People have known of the dangers lead poses to human beings for a very long time. For example, when General Motors and Standard Oil added lead to gasoline in 1924, public health officials decried the move. The government has since taken steps to protect people from exposure to lead. In 1973, the U.S. Environmental Protection Agency set standards to begin phasing out leaded gasoline, and the sale of leaded gasoline was completely illegal by 1996. Additionally, in September 1977, the U.S. Consumer Product Safety Commission announced a ban on lead in paint. However, lead still lingers in the environment, and lead poisoning can cause damage to people’s health – especially young children.
Sources of Lead Poisoning
People may come into contact with lead in a variety of ways. Some of the most common sources through which people ingest lead are:
- Lead-based paint, when it chips or flakes in older homes
- Dust containing lead, particularly during renovations where people are removing lead paint
- Soil with lead
- Lead-contaminated drinking water
- Lead-glazed ceramics
- Toys with lead paint
- Imported foods or candies
- Folk medicines
Dangers for Children
Lead exposure can be particularly harmful to children. Children’s bodies absorb more lead than adults, and their developing nervous systems are more sensitive to the effects of lead exposure. Young children are more apt to put their hands and other objects into their mouths, increasing their susceptibility to lead exposure.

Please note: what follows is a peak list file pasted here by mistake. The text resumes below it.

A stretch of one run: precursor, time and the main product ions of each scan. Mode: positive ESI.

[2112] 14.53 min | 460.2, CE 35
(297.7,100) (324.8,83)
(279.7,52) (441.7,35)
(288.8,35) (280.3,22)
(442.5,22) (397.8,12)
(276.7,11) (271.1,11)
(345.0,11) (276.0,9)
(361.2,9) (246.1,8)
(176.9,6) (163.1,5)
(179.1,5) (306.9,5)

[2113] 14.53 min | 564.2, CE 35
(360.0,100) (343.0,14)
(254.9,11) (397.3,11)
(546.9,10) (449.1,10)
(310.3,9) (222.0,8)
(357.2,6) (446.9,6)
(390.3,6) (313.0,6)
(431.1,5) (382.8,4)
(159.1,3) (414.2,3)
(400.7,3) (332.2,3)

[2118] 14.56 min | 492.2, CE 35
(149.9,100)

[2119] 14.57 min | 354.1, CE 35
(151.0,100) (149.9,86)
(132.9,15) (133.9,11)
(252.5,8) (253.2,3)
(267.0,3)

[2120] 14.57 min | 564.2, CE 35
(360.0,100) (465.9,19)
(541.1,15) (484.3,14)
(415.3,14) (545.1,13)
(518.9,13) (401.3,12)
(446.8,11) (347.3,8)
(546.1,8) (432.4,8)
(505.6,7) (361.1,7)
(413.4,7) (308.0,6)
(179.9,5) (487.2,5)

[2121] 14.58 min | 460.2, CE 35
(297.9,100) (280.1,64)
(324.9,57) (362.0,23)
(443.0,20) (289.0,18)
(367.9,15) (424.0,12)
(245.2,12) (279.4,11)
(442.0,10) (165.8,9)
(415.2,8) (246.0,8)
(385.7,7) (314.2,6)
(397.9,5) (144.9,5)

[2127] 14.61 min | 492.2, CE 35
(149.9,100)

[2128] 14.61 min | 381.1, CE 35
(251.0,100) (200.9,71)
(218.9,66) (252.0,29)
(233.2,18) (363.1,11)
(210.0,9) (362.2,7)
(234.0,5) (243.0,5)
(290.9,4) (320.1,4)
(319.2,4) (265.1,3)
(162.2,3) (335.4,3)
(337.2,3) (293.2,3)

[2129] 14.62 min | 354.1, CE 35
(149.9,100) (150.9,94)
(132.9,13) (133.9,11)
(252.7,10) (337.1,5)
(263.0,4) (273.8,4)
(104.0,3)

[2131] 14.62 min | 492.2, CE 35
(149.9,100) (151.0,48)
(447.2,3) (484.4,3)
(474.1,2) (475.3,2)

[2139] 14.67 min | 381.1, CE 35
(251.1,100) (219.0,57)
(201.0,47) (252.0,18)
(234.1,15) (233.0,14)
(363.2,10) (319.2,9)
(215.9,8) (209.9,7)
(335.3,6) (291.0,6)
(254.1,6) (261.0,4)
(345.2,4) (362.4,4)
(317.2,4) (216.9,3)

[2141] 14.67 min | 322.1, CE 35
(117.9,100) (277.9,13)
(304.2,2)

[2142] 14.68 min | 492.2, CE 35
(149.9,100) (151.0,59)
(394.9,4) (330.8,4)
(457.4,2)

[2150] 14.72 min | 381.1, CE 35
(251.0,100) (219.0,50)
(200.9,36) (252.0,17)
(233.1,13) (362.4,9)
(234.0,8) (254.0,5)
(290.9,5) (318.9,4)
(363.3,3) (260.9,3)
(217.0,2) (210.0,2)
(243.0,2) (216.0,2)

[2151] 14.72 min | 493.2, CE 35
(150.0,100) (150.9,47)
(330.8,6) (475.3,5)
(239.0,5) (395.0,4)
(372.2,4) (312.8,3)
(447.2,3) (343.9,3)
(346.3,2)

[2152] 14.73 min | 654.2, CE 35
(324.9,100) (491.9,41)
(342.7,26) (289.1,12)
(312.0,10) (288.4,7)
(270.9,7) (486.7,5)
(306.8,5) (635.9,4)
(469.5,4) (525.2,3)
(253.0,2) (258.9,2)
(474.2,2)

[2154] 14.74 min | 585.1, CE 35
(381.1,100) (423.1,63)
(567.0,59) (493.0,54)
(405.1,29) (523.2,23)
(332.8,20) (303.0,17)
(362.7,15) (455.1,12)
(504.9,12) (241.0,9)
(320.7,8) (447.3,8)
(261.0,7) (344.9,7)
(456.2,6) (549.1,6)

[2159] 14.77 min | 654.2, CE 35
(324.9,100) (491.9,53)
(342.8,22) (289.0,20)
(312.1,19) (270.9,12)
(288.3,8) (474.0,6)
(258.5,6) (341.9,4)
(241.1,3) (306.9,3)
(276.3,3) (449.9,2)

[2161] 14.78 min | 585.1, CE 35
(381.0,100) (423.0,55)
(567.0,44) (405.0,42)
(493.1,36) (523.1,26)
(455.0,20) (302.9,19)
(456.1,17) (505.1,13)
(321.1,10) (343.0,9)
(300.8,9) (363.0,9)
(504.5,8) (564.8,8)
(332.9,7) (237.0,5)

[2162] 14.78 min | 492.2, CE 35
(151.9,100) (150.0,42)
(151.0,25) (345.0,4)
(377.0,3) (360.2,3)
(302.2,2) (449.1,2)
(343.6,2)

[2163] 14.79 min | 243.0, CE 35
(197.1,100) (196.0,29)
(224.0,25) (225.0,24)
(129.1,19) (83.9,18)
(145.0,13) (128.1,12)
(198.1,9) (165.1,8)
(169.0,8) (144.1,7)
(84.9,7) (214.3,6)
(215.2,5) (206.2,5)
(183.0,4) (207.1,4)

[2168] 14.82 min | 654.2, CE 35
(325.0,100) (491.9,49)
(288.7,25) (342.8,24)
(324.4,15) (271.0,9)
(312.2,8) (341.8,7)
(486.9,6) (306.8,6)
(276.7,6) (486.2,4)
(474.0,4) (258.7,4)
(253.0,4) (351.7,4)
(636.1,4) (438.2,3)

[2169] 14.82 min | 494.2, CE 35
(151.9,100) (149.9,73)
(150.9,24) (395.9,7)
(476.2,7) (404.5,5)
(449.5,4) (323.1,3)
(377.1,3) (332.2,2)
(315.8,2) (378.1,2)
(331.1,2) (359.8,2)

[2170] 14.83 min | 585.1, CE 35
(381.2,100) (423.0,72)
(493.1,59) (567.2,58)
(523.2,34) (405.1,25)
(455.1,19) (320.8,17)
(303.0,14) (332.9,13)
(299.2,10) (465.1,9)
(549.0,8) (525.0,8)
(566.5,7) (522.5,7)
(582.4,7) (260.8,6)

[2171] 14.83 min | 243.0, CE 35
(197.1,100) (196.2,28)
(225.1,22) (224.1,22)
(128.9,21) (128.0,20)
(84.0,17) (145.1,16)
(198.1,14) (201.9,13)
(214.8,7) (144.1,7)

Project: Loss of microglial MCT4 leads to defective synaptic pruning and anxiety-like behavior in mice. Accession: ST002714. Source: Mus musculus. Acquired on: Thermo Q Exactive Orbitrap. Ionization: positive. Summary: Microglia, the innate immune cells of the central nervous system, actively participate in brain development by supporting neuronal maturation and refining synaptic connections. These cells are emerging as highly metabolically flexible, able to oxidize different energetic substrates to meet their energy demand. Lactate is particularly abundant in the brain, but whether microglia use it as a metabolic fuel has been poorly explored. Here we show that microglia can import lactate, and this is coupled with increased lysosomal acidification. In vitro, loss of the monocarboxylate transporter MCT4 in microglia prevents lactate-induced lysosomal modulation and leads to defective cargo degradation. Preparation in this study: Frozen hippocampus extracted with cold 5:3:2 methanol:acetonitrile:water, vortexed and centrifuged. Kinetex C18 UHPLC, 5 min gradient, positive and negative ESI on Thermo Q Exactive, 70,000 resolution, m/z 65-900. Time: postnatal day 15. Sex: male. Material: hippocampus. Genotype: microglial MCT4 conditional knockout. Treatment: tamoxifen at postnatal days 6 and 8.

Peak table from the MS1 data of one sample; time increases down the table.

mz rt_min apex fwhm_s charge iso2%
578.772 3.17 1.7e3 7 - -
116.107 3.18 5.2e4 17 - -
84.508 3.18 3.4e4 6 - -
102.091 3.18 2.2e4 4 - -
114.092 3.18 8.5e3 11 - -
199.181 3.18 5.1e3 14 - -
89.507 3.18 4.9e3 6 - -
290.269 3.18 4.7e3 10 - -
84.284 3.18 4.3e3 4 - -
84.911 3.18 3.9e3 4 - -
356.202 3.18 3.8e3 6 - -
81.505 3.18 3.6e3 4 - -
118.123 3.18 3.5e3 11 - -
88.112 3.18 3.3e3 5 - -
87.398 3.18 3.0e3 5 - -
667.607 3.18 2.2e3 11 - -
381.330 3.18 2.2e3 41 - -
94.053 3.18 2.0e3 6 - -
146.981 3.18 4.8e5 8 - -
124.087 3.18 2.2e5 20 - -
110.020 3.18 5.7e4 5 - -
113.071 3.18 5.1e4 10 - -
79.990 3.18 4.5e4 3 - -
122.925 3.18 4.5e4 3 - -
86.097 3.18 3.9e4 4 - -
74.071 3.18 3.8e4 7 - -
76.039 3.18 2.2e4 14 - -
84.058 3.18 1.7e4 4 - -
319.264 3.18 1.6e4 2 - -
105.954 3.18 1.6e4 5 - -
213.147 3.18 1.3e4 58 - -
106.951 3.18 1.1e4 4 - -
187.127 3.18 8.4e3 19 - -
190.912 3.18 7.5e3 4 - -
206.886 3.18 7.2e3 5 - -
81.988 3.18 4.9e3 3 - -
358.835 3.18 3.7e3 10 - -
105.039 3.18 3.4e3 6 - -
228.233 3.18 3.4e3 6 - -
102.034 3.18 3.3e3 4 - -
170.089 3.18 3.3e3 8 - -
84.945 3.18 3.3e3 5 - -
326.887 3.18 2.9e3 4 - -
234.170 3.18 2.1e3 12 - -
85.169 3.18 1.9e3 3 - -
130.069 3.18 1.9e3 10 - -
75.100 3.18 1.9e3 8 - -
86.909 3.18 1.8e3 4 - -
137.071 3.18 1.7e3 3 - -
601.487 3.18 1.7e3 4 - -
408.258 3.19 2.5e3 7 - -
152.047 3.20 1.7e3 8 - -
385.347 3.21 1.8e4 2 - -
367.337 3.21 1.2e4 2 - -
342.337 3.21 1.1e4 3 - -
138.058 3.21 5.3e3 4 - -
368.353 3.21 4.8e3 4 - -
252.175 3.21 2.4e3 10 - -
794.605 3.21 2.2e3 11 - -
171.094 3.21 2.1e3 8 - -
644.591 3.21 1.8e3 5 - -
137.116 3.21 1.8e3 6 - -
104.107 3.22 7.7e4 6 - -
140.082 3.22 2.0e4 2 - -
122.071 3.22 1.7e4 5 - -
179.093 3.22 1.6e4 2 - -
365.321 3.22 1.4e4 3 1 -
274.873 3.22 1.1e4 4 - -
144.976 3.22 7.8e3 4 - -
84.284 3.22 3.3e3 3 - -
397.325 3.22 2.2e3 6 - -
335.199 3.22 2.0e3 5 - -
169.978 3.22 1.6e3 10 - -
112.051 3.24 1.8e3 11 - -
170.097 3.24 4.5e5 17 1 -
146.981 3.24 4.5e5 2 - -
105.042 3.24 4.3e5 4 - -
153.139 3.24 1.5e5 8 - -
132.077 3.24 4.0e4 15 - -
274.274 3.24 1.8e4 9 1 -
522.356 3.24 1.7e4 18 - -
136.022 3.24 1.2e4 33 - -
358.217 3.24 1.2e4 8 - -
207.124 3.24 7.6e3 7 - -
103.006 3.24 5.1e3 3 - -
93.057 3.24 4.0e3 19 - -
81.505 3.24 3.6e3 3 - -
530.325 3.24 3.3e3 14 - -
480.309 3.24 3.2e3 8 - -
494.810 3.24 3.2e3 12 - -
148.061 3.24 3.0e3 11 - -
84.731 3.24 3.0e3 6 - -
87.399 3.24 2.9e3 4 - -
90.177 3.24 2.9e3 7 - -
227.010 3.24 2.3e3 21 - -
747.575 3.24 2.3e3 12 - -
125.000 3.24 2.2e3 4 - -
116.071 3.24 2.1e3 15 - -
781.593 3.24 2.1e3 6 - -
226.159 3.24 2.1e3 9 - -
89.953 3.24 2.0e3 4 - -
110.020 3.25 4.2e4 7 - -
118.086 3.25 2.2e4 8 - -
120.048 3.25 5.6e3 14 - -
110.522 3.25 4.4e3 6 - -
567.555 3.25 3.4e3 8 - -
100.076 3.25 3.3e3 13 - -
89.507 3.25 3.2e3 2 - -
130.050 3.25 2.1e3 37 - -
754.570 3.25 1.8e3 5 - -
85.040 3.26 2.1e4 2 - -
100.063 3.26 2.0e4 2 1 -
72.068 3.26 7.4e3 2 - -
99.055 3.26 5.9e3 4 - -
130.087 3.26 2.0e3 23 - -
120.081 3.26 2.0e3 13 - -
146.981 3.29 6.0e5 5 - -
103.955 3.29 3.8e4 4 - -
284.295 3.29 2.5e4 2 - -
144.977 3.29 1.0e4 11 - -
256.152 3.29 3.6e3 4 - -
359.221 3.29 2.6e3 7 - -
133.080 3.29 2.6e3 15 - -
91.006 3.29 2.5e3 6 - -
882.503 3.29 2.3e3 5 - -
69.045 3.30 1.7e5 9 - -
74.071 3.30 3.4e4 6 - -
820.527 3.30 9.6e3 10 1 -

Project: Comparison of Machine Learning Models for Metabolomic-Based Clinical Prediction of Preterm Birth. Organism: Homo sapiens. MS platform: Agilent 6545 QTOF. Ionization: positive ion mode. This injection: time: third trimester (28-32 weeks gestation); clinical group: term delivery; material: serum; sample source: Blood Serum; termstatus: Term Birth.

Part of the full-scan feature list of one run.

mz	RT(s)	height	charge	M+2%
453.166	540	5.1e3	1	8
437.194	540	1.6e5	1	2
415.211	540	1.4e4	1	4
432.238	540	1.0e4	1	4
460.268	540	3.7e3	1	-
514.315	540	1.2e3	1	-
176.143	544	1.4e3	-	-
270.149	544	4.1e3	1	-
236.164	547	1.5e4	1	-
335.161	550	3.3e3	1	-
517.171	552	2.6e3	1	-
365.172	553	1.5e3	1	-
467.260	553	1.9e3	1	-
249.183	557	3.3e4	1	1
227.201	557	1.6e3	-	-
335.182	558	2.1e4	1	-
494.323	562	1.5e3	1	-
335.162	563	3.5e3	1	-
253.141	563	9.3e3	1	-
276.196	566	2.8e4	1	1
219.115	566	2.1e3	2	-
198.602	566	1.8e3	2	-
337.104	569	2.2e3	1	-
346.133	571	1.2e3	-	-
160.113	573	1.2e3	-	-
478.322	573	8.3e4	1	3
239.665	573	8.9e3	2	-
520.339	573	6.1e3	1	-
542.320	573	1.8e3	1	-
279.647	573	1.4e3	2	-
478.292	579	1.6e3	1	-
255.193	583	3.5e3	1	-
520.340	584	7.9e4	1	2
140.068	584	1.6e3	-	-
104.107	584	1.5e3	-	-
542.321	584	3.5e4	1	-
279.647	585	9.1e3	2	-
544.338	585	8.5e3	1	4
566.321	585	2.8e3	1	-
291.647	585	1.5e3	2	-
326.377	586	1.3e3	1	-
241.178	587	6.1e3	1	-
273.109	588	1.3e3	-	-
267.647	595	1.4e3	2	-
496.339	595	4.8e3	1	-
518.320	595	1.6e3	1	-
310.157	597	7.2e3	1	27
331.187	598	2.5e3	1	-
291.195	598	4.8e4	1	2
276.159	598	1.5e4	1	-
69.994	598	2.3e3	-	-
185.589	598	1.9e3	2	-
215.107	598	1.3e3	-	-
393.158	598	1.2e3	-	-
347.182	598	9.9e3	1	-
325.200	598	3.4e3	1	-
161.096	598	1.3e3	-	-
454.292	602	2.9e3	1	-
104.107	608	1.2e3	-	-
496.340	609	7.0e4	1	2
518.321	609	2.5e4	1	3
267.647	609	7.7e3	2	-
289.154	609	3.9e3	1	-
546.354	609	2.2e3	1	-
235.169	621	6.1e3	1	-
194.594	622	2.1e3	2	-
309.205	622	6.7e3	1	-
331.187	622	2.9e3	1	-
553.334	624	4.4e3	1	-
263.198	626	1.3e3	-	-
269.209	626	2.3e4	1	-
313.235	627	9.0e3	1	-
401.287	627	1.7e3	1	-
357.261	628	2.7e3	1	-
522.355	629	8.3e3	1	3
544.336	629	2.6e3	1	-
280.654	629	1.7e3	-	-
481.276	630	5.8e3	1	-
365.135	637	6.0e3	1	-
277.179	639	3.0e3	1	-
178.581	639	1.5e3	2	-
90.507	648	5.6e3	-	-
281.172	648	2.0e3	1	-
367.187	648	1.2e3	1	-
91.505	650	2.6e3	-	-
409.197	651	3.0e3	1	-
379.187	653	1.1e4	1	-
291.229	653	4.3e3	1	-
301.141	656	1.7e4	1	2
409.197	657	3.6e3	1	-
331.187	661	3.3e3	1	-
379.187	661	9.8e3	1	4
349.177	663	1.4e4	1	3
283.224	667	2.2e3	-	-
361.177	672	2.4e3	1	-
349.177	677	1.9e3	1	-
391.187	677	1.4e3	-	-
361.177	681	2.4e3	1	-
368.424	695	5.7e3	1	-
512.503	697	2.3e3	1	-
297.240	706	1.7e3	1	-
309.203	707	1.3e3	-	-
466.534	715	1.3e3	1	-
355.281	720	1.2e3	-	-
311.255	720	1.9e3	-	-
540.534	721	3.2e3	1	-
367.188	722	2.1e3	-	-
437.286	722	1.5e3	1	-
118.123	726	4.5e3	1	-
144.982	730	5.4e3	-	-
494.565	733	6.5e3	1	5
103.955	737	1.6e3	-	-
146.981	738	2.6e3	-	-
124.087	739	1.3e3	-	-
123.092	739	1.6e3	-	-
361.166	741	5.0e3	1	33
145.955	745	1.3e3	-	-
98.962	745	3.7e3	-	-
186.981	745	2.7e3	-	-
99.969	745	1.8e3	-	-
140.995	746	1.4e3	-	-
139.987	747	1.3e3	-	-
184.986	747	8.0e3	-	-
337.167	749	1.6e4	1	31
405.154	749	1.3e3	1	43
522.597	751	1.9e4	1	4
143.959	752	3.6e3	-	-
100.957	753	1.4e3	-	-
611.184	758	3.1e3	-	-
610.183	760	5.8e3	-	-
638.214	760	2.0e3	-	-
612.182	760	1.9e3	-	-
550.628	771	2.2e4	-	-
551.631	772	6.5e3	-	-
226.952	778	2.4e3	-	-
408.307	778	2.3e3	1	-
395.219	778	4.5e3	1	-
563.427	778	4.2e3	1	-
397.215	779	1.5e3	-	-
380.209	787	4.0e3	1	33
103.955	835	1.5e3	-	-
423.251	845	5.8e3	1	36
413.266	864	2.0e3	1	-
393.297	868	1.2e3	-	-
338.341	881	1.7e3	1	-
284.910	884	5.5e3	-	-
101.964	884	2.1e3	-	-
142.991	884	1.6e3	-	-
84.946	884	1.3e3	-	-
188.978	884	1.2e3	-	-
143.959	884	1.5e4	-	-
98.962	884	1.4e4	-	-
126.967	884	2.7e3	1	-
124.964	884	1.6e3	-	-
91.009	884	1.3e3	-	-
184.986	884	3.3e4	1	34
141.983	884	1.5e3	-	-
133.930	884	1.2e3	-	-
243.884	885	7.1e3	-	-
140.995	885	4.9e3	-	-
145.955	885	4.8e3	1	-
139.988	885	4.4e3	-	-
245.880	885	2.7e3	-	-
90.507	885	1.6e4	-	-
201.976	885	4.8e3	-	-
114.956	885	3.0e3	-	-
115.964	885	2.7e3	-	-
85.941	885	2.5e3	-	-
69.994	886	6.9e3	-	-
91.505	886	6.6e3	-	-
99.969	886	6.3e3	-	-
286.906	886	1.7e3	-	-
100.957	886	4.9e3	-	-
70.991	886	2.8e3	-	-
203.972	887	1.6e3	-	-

Developing fetuses are also particularly vulnerable to the effects of lead. Even extremely low levels of lead exposure can cause damage to children still in the womb.
Lead poisoning is not always immediately apparent, and children may be exposed to lead for a long time before any ill effects manifest. A doctor can administer a blood test to see if a child has dangerous levels of lead in his or her system.
Health Effects of Lead Poisoning in Children
Children may suffer a variety of ill effects from lead exposure, including:
- Nervous system damage
- Behavioral disorders such as hyperactivity and Attention Deficit Disorder
- Learning disabilities
- Stunted growth
- Hearing damage
Lead poisoning can cause irreversible damage to a person’s health. If you or your child has suffered from exposure to lead, contact an experienced lead paint poisoning attorney who can help you receive the compensation you need for your injuries.